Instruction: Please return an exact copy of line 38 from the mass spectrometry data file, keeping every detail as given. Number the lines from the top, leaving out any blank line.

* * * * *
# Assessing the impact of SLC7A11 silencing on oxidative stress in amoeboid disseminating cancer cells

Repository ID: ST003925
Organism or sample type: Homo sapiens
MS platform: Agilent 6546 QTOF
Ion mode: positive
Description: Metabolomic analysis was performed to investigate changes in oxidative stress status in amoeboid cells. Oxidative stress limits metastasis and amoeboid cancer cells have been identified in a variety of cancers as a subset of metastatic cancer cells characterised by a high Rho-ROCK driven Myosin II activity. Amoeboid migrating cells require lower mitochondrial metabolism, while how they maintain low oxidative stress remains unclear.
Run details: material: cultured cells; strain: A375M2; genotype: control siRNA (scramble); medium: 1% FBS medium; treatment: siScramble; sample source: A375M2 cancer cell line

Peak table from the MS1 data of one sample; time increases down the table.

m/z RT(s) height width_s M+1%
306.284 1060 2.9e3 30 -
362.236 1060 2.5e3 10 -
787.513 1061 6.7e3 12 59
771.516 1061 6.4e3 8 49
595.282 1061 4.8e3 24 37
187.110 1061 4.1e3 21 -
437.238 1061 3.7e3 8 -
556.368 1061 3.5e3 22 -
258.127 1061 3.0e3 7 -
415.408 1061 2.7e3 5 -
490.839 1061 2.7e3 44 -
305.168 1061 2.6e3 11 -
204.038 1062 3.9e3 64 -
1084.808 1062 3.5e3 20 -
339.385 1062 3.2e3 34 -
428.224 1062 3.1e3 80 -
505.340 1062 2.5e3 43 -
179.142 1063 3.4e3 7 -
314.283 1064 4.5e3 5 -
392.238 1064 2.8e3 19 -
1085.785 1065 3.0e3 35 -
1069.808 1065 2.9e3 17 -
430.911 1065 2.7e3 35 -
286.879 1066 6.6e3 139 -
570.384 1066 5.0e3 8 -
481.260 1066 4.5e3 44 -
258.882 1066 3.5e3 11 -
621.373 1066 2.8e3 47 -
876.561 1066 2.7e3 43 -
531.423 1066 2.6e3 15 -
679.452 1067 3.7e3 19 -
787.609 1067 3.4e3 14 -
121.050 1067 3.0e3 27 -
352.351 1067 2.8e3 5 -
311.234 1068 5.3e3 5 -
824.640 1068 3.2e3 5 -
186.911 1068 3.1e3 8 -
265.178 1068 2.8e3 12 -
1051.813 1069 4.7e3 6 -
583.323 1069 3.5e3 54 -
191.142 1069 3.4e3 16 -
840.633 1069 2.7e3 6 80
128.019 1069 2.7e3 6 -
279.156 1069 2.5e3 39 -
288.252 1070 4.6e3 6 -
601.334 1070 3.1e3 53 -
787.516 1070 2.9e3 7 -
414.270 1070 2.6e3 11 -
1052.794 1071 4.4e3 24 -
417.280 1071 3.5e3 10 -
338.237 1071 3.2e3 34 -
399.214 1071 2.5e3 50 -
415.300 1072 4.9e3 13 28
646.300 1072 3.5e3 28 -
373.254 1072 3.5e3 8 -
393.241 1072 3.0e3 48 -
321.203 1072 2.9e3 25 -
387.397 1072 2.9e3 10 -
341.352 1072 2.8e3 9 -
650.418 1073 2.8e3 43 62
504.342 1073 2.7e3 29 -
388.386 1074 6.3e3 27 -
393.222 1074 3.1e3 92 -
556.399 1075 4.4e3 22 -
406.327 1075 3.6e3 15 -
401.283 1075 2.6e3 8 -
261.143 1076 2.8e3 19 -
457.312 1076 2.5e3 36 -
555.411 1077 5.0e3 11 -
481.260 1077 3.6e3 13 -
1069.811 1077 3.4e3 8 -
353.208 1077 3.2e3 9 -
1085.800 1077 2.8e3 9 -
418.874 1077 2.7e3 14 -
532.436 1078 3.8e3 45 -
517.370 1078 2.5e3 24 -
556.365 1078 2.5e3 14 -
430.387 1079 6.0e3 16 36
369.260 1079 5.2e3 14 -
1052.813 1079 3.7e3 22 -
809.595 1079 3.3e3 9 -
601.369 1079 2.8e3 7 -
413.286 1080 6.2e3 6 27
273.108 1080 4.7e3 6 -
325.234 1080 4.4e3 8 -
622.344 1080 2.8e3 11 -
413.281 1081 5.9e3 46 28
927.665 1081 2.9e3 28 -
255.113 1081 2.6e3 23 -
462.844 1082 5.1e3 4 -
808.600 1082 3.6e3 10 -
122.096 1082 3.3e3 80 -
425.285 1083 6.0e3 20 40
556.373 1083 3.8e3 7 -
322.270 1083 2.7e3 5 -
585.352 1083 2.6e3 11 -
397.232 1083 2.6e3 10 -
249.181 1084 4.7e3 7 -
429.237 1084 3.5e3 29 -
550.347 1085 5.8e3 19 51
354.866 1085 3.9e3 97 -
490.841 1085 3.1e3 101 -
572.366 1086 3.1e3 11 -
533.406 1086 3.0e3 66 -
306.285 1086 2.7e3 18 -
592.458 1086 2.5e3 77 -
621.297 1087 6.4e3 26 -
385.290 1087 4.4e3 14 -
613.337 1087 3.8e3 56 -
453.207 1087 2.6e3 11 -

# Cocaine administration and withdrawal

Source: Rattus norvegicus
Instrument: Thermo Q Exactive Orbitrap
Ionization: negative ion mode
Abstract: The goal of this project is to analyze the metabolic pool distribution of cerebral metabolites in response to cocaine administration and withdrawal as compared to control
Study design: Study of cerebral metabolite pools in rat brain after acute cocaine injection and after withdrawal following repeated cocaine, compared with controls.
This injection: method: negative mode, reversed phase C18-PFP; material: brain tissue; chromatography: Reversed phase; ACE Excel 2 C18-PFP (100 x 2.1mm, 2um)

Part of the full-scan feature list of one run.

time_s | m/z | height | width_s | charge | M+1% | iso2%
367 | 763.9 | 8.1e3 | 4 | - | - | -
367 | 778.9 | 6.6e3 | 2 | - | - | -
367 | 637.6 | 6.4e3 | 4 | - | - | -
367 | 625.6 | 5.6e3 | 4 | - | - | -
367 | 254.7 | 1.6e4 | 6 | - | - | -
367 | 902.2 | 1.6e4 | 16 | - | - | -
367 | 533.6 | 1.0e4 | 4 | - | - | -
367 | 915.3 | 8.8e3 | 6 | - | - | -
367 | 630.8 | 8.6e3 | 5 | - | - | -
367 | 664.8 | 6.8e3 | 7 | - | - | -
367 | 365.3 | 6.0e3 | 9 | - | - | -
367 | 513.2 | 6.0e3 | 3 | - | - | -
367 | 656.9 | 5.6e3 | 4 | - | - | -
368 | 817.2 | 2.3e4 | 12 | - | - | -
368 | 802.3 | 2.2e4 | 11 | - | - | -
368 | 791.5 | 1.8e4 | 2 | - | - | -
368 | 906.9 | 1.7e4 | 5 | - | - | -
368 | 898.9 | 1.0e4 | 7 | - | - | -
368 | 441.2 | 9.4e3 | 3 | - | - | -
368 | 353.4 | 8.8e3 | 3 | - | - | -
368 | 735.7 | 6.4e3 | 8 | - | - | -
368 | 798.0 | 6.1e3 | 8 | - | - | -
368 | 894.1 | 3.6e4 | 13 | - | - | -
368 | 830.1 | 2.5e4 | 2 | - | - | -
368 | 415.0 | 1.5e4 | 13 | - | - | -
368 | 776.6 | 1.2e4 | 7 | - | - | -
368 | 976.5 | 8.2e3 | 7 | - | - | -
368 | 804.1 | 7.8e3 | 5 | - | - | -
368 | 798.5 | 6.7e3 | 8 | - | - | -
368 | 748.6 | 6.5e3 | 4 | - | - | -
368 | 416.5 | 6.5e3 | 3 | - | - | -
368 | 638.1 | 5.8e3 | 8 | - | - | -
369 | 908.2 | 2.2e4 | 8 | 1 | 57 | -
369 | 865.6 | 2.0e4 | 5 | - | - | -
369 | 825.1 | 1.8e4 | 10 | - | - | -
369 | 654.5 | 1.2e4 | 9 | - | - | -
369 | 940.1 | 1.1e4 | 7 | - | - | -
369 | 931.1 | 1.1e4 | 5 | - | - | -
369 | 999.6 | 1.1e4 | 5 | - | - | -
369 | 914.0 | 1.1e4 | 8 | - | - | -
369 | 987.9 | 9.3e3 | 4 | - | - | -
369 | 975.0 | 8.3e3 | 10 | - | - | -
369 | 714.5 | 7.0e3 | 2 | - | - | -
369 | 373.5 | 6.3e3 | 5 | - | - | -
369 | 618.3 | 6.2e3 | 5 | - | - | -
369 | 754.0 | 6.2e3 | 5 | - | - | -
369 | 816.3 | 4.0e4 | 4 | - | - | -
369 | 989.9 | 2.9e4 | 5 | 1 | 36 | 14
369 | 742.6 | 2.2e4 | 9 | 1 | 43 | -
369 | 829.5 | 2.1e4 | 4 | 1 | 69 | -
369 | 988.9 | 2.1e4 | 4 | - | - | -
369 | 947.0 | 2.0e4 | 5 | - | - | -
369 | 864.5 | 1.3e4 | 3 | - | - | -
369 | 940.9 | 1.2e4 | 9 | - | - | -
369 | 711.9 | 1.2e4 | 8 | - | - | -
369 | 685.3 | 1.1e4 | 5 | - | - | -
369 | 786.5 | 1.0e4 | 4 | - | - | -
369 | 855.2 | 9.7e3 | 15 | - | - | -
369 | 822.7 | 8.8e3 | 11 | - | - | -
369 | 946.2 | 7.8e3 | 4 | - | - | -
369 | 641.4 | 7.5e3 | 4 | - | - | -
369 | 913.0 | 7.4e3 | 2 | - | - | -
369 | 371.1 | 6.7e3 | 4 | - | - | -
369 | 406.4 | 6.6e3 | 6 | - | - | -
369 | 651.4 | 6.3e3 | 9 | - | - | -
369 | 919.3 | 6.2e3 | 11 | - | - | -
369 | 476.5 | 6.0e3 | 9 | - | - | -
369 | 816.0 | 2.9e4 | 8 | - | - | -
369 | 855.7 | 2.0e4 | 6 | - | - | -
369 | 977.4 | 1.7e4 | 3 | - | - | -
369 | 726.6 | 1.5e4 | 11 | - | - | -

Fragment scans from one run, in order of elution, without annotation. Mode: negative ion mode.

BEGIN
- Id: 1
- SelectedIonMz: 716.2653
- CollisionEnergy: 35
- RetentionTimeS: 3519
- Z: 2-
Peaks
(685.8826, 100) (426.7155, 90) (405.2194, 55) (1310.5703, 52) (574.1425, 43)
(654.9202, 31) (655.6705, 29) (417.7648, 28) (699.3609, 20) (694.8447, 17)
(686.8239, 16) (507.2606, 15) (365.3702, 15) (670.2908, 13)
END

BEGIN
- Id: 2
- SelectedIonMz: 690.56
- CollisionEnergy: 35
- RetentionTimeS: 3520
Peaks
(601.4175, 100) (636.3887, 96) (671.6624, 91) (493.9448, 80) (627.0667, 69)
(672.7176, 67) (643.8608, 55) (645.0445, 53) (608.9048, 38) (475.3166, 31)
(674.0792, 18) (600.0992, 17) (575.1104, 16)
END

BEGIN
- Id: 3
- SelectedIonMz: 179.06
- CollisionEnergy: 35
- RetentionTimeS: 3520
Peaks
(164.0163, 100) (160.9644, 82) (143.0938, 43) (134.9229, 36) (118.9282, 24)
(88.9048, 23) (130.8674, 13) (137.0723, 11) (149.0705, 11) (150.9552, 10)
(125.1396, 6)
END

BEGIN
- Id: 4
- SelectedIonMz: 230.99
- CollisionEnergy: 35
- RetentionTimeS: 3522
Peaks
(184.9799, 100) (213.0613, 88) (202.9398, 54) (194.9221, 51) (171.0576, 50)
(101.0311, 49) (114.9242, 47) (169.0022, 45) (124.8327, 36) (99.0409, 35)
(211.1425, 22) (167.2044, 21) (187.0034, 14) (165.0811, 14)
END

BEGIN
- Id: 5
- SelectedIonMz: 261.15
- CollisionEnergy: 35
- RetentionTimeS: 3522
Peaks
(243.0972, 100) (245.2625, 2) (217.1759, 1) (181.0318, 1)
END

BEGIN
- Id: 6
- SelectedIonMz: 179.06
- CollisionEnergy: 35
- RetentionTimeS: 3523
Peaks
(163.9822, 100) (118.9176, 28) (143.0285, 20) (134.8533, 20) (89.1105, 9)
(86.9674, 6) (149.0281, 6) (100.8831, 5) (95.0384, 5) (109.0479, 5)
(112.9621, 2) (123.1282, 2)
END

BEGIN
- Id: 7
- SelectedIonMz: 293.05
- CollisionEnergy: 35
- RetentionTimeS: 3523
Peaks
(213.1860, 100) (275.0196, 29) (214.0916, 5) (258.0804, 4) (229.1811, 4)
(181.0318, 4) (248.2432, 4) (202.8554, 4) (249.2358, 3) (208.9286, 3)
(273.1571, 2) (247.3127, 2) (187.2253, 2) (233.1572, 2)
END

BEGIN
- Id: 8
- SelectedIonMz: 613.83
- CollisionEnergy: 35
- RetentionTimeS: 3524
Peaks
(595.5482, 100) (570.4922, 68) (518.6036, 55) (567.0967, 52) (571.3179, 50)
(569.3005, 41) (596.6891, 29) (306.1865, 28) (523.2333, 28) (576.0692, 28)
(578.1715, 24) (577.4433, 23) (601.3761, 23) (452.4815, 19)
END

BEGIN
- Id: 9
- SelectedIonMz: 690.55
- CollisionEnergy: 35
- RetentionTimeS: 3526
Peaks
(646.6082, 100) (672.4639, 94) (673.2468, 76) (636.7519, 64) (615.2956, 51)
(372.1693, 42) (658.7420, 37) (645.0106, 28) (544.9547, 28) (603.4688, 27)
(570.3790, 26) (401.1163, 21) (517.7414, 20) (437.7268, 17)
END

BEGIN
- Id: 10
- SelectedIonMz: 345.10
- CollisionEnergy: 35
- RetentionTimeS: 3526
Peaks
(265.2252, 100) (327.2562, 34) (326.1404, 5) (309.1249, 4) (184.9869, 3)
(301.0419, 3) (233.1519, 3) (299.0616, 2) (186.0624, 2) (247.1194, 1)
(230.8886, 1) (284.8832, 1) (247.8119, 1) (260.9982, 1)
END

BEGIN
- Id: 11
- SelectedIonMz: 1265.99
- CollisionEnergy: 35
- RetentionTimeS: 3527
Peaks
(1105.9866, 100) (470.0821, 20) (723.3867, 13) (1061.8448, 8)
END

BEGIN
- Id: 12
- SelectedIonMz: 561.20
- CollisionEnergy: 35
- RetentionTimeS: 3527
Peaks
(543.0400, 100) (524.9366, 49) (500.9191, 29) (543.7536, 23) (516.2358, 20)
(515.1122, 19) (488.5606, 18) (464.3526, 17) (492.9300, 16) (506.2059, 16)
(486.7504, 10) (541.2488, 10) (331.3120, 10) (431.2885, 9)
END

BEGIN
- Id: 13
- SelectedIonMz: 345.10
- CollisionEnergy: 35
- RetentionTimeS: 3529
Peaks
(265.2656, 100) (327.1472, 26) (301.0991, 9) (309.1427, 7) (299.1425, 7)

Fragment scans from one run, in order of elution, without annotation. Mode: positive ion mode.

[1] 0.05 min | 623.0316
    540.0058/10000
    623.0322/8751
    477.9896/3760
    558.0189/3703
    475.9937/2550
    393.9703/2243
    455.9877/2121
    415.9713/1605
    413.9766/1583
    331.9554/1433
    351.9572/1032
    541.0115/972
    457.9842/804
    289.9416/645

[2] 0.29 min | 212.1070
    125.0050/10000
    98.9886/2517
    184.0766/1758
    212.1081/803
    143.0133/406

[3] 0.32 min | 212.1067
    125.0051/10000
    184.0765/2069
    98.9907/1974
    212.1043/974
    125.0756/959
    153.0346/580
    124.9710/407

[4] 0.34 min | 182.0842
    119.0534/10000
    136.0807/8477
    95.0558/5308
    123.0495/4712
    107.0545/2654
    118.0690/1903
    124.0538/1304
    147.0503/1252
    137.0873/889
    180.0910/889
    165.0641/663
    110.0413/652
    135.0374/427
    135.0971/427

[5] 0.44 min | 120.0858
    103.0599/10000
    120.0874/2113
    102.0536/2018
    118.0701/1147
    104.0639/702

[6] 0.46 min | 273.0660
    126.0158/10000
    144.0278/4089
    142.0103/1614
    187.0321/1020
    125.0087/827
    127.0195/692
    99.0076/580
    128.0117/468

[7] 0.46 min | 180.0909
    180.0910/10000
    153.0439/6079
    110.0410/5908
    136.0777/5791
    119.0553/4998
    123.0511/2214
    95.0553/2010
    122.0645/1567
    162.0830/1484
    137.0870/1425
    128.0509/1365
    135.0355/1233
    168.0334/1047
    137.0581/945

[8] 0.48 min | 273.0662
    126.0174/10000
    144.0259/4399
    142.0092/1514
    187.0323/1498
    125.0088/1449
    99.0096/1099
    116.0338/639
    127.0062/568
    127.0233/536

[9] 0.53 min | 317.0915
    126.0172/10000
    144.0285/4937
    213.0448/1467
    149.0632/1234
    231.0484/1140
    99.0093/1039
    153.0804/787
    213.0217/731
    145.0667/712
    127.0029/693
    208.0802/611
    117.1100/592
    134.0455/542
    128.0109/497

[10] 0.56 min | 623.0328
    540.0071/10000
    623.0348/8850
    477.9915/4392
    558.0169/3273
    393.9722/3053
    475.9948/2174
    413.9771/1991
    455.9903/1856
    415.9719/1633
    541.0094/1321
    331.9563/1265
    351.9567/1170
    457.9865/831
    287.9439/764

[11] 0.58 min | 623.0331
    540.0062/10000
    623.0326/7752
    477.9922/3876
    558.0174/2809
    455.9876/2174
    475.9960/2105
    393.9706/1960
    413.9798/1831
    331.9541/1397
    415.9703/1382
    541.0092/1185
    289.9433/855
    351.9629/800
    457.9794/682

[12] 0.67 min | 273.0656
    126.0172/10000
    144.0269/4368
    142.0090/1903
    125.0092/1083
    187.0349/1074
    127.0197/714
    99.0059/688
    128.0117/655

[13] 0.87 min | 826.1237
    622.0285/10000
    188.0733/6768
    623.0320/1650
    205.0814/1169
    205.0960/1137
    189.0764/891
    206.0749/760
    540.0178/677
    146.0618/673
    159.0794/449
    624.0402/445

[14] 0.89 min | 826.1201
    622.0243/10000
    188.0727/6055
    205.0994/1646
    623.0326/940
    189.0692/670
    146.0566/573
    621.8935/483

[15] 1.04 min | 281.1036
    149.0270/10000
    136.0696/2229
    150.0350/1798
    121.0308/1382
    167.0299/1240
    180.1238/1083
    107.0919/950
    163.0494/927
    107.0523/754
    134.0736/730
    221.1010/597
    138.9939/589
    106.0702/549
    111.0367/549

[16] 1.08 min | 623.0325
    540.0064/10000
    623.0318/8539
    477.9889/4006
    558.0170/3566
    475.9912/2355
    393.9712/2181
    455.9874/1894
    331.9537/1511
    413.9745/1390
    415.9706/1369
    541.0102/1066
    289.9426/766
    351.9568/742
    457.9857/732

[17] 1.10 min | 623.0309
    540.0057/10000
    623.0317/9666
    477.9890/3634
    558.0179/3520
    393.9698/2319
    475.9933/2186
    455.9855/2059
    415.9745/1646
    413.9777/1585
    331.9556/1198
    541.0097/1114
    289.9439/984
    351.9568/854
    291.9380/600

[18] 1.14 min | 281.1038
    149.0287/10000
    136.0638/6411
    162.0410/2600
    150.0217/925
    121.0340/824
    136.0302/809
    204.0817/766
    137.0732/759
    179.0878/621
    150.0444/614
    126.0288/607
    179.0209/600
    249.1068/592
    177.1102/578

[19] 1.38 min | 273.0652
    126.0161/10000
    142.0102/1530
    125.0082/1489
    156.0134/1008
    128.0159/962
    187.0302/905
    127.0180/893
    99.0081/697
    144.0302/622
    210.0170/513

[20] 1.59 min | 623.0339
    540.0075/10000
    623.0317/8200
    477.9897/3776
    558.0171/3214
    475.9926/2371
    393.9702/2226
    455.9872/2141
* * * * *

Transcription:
876.561 1066 2.7e3 43 -